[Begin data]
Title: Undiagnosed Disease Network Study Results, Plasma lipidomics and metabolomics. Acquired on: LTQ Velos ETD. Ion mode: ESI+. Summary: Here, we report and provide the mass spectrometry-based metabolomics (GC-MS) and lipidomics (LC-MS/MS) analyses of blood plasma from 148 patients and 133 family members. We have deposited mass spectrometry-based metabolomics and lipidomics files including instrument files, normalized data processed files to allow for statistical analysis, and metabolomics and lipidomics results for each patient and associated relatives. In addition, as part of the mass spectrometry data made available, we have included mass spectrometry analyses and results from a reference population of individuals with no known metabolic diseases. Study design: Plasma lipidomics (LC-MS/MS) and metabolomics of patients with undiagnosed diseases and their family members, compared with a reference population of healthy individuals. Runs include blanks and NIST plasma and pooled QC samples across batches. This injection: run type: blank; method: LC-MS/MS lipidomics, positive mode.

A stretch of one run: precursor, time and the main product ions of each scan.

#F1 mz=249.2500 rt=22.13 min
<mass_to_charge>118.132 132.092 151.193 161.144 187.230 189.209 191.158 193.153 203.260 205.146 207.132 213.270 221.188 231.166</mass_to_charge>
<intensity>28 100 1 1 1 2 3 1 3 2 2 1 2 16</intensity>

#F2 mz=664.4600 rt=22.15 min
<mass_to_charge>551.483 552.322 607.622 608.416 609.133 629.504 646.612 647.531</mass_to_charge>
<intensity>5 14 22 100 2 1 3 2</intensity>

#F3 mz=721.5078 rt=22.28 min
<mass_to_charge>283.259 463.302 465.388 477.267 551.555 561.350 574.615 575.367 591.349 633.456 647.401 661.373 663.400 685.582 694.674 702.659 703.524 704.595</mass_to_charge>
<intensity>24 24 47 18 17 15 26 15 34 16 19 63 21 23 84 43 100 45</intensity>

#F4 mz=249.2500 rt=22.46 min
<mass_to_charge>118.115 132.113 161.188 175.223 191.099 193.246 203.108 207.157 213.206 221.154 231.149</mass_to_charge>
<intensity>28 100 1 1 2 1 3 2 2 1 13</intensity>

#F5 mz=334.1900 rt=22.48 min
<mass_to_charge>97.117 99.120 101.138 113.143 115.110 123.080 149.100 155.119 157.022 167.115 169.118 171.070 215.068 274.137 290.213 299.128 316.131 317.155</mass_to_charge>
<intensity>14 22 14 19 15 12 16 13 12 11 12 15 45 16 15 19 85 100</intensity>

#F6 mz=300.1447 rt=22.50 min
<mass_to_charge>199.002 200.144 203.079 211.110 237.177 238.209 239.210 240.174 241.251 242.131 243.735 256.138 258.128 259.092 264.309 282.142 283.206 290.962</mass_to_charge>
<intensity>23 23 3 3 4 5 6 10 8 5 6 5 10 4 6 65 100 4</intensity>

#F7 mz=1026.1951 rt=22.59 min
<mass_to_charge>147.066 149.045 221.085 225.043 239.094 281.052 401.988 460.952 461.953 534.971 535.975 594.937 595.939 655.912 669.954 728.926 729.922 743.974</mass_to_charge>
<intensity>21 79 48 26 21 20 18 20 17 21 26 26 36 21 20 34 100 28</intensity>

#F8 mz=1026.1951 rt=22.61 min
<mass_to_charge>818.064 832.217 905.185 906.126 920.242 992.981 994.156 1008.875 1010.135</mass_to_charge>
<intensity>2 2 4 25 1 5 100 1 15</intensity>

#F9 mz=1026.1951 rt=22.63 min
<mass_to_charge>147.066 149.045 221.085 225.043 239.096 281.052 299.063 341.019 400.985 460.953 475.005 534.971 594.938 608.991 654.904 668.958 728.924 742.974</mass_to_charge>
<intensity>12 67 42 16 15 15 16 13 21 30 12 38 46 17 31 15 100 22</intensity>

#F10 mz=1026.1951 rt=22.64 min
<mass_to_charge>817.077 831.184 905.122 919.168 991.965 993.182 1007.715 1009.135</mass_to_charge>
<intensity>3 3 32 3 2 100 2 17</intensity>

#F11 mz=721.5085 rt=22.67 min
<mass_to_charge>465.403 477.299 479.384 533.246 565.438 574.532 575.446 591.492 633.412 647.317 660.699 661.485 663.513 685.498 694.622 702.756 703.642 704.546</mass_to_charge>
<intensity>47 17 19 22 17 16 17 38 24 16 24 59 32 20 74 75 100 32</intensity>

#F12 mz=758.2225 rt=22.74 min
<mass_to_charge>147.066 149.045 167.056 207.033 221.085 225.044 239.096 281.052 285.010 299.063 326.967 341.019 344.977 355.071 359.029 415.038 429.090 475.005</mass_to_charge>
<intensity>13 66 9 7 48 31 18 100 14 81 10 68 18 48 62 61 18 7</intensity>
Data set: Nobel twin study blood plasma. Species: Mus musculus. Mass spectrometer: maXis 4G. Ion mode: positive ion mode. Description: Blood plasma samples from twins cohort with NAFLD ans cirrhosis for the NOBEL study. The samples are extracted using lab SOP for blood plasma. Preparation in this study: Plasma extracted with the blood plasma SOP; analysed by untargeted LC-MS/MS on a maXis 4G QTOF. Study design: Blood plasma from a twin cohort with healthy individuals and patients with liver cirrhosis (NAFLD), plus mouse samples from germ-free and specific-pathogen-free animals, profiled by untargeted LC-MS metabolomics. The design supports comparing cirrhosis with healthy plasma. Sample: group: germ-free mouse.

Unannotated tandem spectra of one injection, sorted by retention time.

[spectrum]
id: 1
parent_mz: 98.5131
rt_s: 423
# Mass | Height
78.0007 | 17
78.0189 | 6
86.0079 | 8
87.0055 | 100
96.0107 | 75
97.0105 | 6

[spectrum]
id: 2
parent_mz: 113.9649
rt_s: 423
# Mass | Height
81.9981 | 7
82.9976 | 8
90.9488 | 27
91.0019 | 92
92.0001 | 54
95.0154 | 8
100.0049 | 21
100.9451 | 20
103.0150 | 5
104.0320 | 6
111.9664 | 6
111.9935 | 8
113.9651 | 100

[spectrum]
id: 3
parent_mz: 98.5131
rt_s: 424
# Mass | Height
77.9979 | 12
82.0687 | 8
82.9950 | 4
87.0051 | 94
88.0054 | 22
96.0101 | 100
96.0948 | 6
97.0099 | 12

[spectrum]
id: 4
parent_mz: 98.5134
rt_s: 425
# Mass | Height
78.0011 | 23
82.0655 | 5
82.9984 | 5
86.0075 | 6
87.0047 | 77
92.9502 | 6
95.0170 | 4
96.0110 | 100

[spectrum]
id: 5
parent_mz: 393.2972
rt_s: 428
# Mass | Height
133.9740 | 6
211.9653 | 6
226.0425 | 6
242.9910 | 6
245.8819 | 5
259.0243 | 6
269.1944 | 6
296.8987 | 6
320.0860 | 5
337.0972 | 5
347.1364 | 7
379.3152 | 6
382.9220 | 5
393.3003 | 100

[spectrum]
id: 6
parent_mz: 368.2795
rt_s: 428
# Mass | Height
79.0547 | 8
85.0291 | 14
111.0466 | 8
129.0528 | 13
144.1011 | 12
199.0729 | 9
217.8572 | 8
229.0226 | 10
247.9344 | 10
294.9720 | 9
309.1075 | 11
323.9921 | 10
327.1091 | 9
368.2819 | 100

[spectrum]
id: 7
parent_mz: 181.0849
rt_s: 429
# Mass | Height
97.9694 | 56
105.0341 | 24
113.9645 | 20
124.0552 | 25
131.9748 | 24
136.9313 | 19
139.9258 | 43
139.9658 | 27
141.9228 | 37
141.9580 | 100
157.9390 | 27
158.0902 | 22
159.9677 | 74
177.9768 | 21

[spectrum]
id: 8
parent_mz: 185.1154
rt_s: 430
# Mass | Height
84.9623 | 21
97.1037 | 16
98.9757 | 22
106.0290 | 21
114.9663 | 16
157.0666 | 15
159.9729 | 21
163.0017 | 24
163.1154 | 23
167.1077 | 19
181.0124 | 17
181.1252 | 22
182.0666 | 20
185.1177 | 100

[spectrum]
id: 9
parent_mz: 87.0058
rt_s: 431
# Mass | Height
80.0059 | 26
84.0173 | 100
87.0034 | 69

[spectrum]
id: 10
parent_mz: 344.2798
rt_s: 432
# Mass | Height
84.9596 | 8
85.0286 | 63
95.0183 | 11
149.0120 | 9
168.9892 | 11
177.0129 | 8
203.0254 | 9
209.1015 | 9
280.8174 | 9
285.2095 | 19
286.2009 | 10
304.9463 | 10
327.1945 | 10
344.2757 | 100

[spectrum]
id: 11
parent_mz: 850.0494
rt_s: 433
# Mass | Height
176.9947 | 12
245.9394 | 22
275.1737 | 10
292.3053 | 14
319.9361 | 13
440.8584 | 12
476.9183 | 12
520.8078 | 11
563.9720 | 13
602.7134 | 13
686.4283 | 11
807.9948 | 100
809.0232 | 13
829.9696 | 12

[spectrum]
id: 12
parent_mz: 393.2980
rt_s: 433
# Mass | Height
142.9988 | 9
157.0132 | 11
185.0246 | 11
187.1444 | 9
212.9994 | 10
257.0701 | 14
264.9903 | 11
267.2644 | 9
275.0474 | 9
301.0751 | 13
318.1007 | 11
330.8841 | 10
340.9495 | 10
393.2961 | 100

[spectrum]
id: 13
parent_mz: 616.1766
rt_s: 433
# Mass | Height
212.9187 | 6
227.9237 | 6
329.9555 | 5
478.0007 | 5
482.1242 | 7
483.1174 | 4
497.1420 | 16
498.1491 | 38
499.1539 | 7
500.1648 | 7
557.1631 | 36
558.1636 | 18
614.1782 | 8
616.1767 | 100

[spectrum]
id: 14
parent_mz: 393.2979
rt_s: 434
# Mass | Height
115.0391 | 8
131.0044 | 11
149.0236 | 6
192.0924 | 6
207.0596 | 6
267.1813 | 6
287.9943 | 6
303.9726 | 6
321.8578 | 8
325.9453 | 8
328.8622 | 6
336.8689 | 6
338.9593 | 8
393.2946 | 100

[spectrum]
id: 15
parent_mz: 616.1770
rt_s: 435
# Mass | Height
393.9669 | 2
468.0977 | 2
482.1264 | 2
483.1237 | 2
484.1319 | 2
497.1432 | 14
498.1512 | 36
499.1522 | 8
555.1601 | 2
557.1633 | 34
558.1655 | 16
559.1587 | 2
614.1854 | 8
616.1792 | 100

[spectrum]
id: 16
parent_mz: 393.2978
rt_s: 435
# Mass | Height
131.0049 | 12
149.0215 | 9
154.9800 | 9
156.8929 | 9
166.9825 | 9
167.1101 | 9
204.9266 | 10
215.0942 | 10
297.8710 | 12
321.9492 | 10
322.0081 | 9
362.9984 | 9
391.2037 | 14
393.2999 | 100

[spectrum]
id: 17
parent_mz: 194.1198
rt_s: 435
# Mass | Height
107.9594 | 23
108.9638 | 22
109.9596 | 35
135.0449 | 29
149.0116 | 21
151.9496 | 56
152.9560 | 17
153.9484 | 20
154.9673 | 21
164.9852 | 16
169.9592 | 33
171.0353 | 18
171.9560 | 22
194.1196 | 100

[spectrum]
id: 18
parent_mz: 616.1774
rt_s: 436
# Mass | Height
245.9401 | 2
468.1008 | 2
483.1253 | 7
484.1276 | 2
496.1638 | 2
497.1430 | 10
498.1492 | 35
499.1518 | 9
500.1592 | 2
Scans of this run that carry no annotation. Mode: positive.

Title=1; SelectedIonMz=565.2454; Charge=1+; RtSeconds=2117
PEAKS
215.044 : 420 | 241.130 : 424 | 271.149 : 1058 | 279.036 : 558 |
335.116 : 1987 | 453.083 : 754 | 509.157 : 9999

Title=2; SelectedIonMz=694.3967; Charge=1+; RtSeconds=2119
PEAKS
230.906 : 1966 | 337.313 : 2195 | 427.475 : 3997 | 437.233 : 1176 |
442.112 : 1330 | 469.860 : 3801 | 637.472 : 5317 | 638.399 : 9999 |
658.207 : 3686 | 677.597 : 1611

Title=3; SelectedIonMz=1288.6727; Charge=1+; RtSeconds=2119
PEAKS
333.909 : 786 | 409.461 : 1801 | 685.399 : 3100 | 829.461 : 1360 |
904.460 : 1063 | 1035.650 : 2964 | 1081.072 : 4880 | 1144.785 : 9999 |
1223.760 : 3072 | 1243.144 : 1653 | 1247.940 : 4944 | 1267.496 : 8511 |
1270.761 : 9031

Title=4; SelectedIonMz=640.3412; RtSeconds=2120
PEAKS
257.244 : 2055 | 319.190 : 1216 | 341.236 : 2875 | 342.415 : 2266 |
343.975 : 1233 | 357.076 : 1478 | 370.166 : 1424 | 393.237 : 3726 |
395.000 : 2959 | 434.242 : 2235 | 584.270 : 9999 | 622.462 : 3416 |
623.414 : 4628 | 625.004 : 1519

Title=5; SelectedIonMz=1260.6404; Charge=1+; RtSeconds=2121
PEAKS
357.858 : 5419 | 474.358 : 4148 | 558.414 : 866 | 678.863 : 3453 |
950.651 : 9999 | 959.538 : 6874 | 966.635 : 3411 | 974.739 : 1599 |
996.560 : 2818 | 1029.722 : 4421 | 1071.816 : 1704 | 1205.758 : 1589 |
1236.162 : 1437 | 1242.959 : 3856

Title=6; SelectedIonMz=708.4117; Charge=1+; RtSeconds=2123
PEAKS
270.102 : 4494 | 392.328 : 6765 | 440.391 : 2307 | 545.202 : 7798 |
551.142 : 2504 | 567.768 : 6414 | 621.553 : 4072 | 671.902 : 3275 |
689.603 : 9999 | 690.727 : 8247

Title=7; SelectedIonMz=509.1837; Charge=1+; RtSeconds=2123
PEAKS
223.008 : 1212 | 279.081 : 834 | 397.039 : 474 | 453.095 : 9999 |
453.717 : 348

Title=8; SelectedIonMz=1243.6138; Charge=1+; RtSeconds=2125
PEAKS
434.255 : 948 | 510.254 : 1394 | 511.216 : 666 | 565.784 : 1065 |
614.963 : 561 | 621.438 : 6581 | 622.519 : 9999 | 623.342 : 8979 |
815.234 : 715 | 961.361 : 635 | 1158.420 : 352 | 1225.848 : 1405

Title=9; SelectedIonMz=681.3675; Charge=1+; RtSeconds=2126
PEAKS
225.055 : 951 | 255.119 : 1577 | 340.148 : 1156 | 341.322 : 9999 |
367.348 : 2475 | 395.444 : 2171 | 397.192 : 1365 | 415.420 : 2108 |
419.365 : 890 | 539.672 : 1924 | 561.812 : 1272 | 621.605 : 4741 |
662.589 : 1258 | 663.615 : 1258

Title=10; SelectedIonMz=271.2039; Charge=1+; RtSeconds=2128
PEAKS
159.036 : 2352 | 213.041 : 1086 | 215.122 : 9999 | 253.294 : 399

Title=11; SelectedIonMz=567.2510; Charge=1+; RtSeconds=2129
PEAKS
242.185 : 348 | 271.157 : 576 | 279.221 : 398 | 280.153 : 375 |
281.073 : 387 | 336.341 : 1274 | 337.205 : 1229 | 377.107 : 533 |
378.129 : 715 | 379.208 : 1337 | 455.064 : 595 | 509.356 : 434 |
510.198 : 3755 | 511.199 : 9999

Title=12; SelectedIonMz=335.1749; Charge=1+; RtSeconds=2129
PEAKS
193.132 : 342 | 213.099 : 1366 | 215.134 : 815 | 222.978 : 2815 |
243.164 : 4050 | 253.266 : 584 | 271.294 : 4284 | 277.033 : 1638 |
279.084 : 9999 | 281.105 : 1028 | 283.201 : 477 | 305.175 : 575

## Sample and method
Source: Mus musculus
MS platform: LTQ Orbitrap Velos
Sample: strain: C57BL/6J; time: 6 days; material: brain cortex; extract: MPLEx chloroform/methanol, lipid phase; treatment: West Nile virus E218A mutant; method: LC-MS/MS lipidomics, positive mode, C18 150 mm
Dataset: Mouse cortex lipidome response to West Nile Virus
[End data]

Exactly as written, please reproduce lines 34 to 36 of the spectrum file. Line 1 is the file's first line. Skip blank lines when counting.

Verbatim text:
<mass_to_charge>465.403 477.299 479.384 533.246 565.438 574.532 575.446 591.492 633.412 647.317 660.699 661.485 663.513 685.498 694.622 702.756 703.642 704.546</mass_to_charge>
<intensity>47 17 19 22 17 16 17 38 24 16 24 59 32 20 74 75 100 32</intensity>

#F12 mz=758.2225 rt=22.74 min